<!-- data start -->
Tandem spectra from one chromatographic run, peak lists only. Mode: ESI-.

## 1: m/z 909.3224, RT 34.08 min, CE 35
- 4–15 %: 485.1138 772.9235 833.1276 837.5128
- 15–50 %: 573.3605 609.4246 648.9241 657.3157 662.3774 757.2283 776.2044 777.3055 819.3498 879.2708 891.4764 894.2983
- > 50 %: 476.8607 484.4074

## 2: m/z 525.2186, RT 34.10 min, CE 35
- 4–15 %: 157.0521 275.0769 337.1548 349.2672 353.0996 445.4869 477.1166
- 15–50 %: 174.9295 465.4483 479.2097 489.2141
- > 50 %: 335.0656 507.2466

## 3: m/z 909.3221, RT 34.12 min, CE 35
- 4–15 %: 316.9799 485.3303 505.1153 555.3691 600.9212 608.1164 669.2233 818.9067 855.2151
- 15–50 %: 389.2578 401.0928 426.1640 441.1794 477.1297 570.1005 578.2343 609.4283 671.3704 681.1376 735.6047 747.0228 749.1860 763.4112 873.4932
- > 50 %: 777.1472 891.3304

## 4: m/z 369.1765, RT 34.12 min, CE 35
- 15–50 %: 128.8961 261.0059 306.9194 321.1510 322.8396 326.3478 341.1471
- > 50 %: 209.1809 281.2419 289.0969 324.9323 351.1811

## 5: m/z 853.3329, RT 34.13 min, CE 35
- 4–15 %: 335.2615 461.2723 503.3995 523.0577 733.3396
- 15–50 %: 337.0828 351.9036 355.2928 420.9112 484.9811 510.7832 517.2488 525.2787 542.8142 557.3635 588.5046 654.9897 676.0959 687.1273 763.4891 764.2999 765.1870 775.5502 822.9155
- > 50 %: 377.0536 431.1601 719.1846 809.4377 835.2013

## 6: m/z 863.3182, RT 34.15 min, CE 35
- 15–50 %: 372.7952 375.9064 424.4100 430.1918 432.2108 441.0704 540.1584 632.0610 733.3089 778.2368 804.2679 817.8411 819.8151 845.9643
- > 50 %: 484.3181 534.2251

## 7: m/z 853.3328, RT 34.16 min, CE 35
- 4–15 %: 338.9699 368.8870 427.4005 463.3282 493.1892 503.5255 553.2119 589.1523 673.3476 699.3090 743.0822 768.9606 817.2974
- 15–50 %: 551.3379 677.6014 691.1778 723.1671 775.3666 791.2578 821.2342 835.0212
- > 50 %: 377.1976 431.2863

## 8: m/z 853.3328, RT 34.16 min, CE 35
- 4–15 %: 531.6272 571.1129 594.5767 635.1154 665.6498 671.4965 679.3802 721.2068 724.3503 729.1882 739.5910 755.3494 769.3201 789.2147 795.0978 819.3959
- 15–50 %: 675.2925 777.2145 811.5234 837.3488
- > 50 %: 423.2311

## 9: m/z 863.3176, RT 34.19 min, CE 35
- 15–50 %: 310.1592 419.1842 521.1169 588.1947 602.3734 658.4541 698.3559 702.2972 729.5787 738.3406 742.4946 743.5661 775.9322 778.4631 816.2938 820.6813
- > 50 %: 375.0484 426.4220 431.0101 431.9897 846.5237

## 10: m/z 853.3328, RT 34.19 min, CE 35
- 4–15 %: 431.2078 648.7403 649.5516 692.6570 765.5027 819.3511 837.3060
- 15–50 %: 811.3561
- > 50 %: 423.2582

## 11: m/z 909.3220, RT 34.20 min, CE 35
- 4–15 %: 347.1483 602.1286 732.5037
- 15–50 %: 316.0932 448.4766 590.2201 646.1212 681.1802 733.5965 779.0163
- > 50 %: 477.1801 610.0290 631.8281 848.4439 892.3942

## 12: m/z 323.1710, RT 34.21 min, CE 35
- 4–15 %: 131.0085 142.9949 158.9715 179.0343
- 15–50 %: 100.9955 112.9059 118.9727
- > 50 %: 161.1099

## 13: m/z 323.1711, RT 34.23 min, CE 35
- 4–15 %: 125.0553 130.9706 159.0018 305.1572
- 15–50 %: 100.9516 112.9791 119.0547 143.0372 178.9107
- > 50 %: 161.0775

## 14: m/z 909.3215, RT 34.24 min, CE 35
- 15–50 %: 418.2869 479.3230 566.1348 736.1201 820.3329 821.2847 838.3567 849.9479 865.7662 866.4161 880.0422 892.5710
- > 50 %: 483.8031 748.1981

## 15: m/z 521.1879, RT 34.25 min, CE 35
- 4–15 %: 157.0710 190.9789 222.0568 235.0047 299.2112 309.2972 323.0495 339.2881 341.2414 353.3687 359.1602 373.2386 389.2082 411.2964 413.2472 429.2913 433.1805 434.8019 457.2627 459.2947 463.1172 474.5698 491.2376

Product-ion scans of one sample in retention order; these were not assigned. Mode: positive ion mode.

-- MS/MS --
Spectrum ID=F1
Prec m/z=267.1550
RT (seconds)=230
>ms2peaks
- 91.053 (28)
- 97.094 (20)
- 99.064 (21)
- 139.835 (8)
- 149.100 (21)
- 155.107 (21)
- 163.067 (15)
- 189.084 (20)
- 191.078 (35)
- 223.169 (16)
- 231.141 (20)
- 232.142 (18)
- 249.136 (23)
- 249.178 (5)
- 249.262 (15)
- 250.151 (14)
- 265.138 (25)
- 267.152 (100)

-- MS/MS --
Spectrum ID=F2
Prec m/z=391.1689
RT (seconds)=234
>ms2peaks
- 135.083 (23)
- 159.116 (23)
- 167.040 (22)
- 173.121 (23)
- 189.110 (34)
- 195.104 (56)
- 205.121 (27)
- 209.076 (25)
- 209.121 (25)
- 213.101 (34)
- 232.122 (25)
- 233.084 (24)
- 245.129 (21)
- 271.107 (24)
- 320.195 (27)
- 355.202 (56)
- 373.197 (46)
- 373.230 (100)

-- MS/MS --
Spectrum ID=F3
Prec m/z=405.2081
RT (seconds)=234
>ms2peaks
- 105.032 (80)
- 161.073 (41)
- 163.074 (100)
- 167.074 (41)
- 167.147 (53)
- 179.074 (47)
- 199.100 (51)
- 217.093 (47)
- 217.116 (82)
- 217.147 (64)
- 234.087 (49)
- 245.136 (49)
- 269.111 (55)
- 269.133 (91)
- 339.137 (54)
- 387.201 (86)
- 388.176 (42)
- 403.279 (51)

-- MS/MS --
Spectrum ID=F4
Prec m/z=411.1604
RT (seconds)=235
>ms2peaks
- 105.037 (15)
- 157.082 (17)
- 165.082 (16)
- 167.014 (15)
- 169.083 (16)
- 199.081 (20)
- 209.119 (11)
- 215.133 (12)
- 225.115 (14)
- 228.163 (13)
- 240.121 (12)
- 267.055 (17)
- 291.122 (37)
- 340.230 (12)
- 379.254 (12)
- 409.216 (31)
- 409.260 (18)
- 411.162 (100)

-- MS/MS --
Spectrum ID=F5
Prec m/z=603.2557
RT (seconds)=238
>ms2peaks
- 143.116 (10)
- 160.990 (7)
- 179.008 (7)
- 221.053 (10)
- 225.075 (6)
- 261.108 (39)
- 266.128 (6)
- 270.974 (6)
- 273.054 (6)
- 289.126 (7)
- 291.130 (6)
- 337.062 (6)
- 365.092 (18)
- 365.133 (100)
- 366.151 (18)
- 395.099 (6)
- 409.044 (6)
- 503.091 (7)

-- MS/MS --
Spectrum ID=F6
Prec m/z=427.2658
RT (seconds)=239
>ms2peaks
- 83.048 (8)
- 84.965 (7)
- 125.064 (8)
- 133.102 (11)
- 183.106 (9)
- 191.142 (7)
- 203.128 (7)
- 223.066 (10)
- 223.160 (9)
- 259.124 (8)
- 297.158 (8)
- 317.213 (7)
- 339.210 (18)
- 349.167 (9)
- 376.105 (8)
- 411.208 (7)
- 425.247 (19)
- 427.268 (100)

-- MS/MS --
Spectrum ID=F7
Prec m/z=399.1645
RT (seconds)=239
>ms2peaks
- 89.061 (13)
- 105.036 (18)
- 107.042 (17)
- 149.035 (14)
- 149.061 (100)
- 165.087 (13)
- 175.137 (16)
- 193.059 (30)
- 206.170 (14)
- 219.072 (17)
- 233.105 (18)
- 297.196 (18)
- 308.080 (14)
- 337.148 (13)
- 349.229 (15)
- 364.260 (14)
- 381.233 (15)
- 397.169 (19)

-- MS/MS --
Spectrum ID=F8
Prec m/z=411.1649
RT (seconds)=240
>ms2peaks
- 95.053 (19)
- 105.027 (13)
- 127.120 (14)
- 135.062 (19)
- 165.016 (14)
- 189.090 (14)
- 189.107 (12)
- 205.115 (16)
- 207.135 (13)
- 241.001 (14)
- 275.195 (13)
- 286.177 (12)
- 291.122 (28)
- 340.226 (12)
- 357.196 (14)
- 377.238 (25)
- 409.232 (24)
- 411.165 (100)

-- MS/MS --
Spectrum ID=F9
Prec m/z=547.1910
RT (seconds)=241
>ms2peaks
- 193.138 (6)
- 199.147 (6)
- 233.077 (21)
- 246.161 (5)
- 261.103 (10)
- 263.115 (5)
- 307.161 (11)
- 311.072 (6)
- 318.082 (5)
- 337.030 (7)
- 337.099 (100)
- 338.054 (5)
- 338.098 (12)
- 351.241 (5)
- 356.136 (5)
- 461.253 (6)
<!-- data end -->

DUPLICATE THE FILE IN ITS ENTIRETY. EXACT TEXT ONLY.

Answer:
Tandem spectra from one chromatographic run, peak lists only. Mode: ESI-.

## 1: m/z 909.3224, RT 34.08 min, CE 35
- 4–15 %: 485.1138 772.9235 833.1276 837.5128
- 15–50 %: 573.3605 609.4246 648.9241 657.3157 662.3774 757.2283 776.2044 777.3055 819.3498 879.2708 891.4764 894.2983
- > 50 %: 476.8607 484.4074

## 2: m/z 525.2186, RT 34.10 min, CE 35
- 4–15 %: 157.0521 275.0769 337.1548 349.2672 353.0996 445.4869 477.1166
- 15–50 %: 174.9295 465.4483 479.2097 489.2141
- > 50 %: 335.0656 507.2466

## 3: m/z 909.3221, RT 34.12 min, CE 35
- 4–15 %: 316.9799 485.3303 505.1153 555.3691 600.9212 608.1164 669.2233 818.9067 855.2151
- 15–50 %: 389.2578 401.0928 426.1640 441.1794 477.1297 570.1005 578.2343 609.4283 671.3704 681.1376 735.6047 747.0228 749.1860 763.4112 873.4932
- > 50 %: 777.1472 891.3304

## 4: m/z 369.1765, RT 34.12 min, CE 35
- 15–50 %: 128.8961 261.0059 306.9194 321.1510 322.8396 326.3478 341.1471
- > 50 %: 209.1809 281.2419 289.0969 324.9323 351.1811

## 5: m/z 853.3329, RT 34.13 min, CE 35
- 4–15 %: 335.2615 461.2723 503.3995 523.0577 733.3396
- 15–50 %: 337.0828 351.9036 355.2928 420.9112 484.9811 510.7832 517.2488 525.2787 542.8142 557.3635 588.5046 654.9897 676.0959 687.1273 763.4891 764.2999 765.1870 775.5502 822.9155
- > 50 %: 377.0536 431.1601 719.1846 809.4377 835.2013

## 6: m/z 863.3182, RT 34.15 min, CE 35
- 15–50 %: 372.7952 375.9064 424.4100 430.1918 432.2108 441.0704 540.1584 632.0610 733.3089 778.2368 804.2679 817.8411 819.8151 845.9643
- > 50 %: 484.3181 534.2251

## 7: m/z 853.3328, RT 34.16 min, CE 35
- 4–15 %: 338.9699 368.8870 427.4005 463.3282 493.1892 503.5255 553.2119 589.1523 673.3476 699.3090 743.0822 768.9606 817.2974
- 15–50 %: 551.3379 677.6014 691.1778 723.1671 775.3666 791.2578 821.2342 835.0212
- > 50 %: 377.1976 431.2863

## 8: m/z 853.3328, RT 34.16 min, CE 35
- 4–15 %: 531.6272 571.1129 594.5767 635.1154 665.6498 671.4965 679.3802 721.2068 724.3503 729.1882 739.5910 755.3494 769.3201 789.2147 795.0978 819.3959
- 15–50 %: 675.2925 777.2145 811.5234 837.3488
- > 50 %: 423.2311

## 9: m/z 863.3176, RT 34.19 min, CE 35
- 15–50 %: 310.1592 419.1842 521.1169 588.1947 602.3734 658.4541 698.3559 702.2972 729.5787 738.3406 742.4946 743.5661 775.9322 778.4631 816.2938 820.6813
- > 50 %: 375.0484 426.4220 431.0101 431.9897 846.5237

## 10: m/z 853.3328, RT 34.19 min, CE 35
- 4–15 %: 431.2078 648.7403 649.5516 692.6570 765.5027 819.3511 837.3060
- 15–50 %: 811.3561
- > 50 %: 423.2582

## 11: m/z 909.3220, RT 34.20 min, CE 35
- 4–15 %: 347.1483 602.1286 732.5037
- 15–50 %: 316.0932 448.4766 590.2201 646.1212 681.1802 733.5965 779.0163
- > 50 %: 477.1801 610.0290 631.8281 848.4439 892.3942

## 12: m/z 323.1710, RT 34.21 min, CE 35
- 4–15 %: 131.0085 142.9949 158.9715 179.0343
- 15–50 %: 100.9955 112.9059 118.9727
- > 50 %: 161.1099

## 13: m/z 323.1711, RT 34.23 min, CE 35
- 4–15 %: 125.0553 130.9706 159.0018 305.1572
- 15–50 %: 100.9516 112.9791 119.0547 143.0372 178.9107
- > 50 %: 161.0775

## 14: m/z 909.3215, RT 34.24 min, CE 35
- 15–50 %: 418.2869 479.3230 566.1348 736.1201 820.3329 821.2847 838.3567 849.9479 865.7662 866.4161 880.0422 892.5710
- > 50 %: 483.8031 748.1981

## 15: m/z 521.1879, RT 34.25 min, CE 35
- 4–15 %: 157.0710 190.9789 222.0568 235.0047 299.2112 309.2972 323.0495 339.2881 341.2414 353.3687 359.1602 373.2386 389.2082 411.2964 413.2472 429.2913 433.1805 434.8019 457.2627 459.2947 463.1172 474.5698 491.2376

Product-ion scans of one sample in retention order; these were not assigned. Mode: positive ion mode.

-- MS/MS --
Spectrum ID=F1
Prec m/z=267.1550
RT (seconds)=230
>ms2peaks
- 91.053 (28)
- 97.094 (20)
- 99.064 (21)
- 139.835 (8)
- 149.100 (21)
- 155.107 (21)
- 163.067 (15)
- 189.084 (20)
- 191.078 (35)
- 223.169 (16)
- 231.141 (20)
- 232.142 (18)
- 249.136 (23)
- 249.178 (5)
- 249.262 (15)
- 250.151 (14)
- 265.138 (25)
- 267.152 (100)

-- MS/MS --
Spectrum ID=F2
Prec m/z=391.1689
RT (seconds)=234
>ms2peaks
- 135.083 (23)
- 159.116 (23)
- 167.040 (22)
- 173.121 (23)
- 189.110 (34)
- 195.104 (56)
- 205.121 (27)
- 209.076 (25)
- 209.121 (25)
- 213.101 (34)
- 232.122 (25)
- 233.084 (24)
- 245.129 (21)
- 271.107 (24)
- 320.195 (27)
- 355.202 (56)
- 373.197 (46)
- 373.230 (100)

-- MS/MS --
Spectrum ID=F3
Prec m/z=405.2081
RT (seconds)=234
>ms2peaks
- 105.032 (80)
- 161.073 (41)
- 163.074 (100)
- 167.074 (41)
- 167.147 (53)
- 179.074 (47)
- 199.100 (51)
- 217.093 (47)
- 217.116 (82)
- 217.147 (64)
- 234.087 (49)
- 245.136 (49)
- 269.111 (55)
- 269.133 (91)
- 339.137 (54)
- 387.201 (86)
- 388.176 (42)
- 403.279 (51)

-- MS/MS --
Spectrum ID=F4
Prec m/z=411.1604
RT (seconds)=235
>ms2peaks
- 105.037 (15)
- 157.082 (17)
- 165.082 (16)
- 167.014 (15)
- 169.083 (16)
- 199.081 (20)
- 209.119 (11)
- 215.133 (12)
- 225.115 (14)
- 228.163 (13)
- 240.121 (12)
- 267.055 (17)
- 291.122 (37)
- 340.230 (12)
- 379.254 (12)
- 409.216 (31)
- 409.260 (18)
- 411.162 (100)

-- MS/MS --
Spectrum ID=F5
Prec m/z=603.2557
RT (seconds)=238
>ms2peaks
- 143.116 (10)
- 160.990 (7)
- 179.008 (7)
- 221.053 (10)
- 225.075 (6)
- 261.108 (39)
- 266.128 (6)
- 270.974 (6)
- 273.054 (6)
- 289.126 (7)
- 291.130 (6)
- 337.062 (6)
- 365.092 (18)
- 365.133 (100)
- 366.151 (18)
- 395.099 (6)
- 409.044 (6)
- 503.091 (7)

-- MS/MS --
Spectrum ID=F6
Prec m/z=427.2658
RT (seconds)=239
>ms2peaks
- 83.048 (8)
- 84.965 (7)
- 125.064 (8)
- 133.102 (11)
- 183.106 (9)
- 191.142 (7)
- 203.128 (7)
- 223.066 (10)
- 223.160 (9)
- 259.124 (8)
- 297.158 (8)
- 317.213 (7)
- 339.210 (18)
- 349.167 (9)
- 376.105 (8)
- 411.208 (7)
- 425.247 (19)
- 427.268 (100)

-- MS/MS --
Spectrum ID=F7
Prec m/z=399.1645
RT (seconds)=239
>ms2peaks
- 89.061 (13)
- 105.036 (18)
- 107.042 (17)
- 149.035 (14)
- 149.061 (100)
- 165.087 (13)
- 175.137 (16)
- 193.059 (30)
- 206.170 (14)
- 219.072 (17)
- 233.105 (18)
- 297.196 (18)
- 308.080 (14)
- 337.148 (13)
- 349.229 (15)
- 364.260 (14)
- 381.233 (15)
- 397.169 (19)

-- MS/MS --
Spectrum ID=F8
Prec m/z=411.1649
RT (seconds)=240
>ms2peaks
- 95.053 (19)
- 105.027 (13)
- 127.120 (14)
- 135.062 (19)
- 165.016 (14)
- 189.090 (14)
- 189.107 (12)
- 205.115 (16)
- 207.135 (13)
- 241.001 (14)
- 275.195 (13)
- 286.177 (12)
- 291.122 (28)
- 340.226 (12)
- 357.196 (14)
- 377.238 (25)
- 409.232 (24)
- 411.165 (100)

-- MS/MS --
Spectrum ID=F9
Prec m/z=547.1910
RT (seconds)=241
>ms2peaks
- 193.138 (6)
- 199.147 (6)
- 233.077 (21)
- 246.161 (5)
- 261.103 (10)
- 263.115 (5)
- 307.161 (11)
- 311.072 (6)
- 318.082 (5)
- 337.030 (7)
- 337.099 (100)
- 338.054 (5)
- 338.098 (12)
- 351.241 (5)
- 356.136 (5)
- 461.253 (6)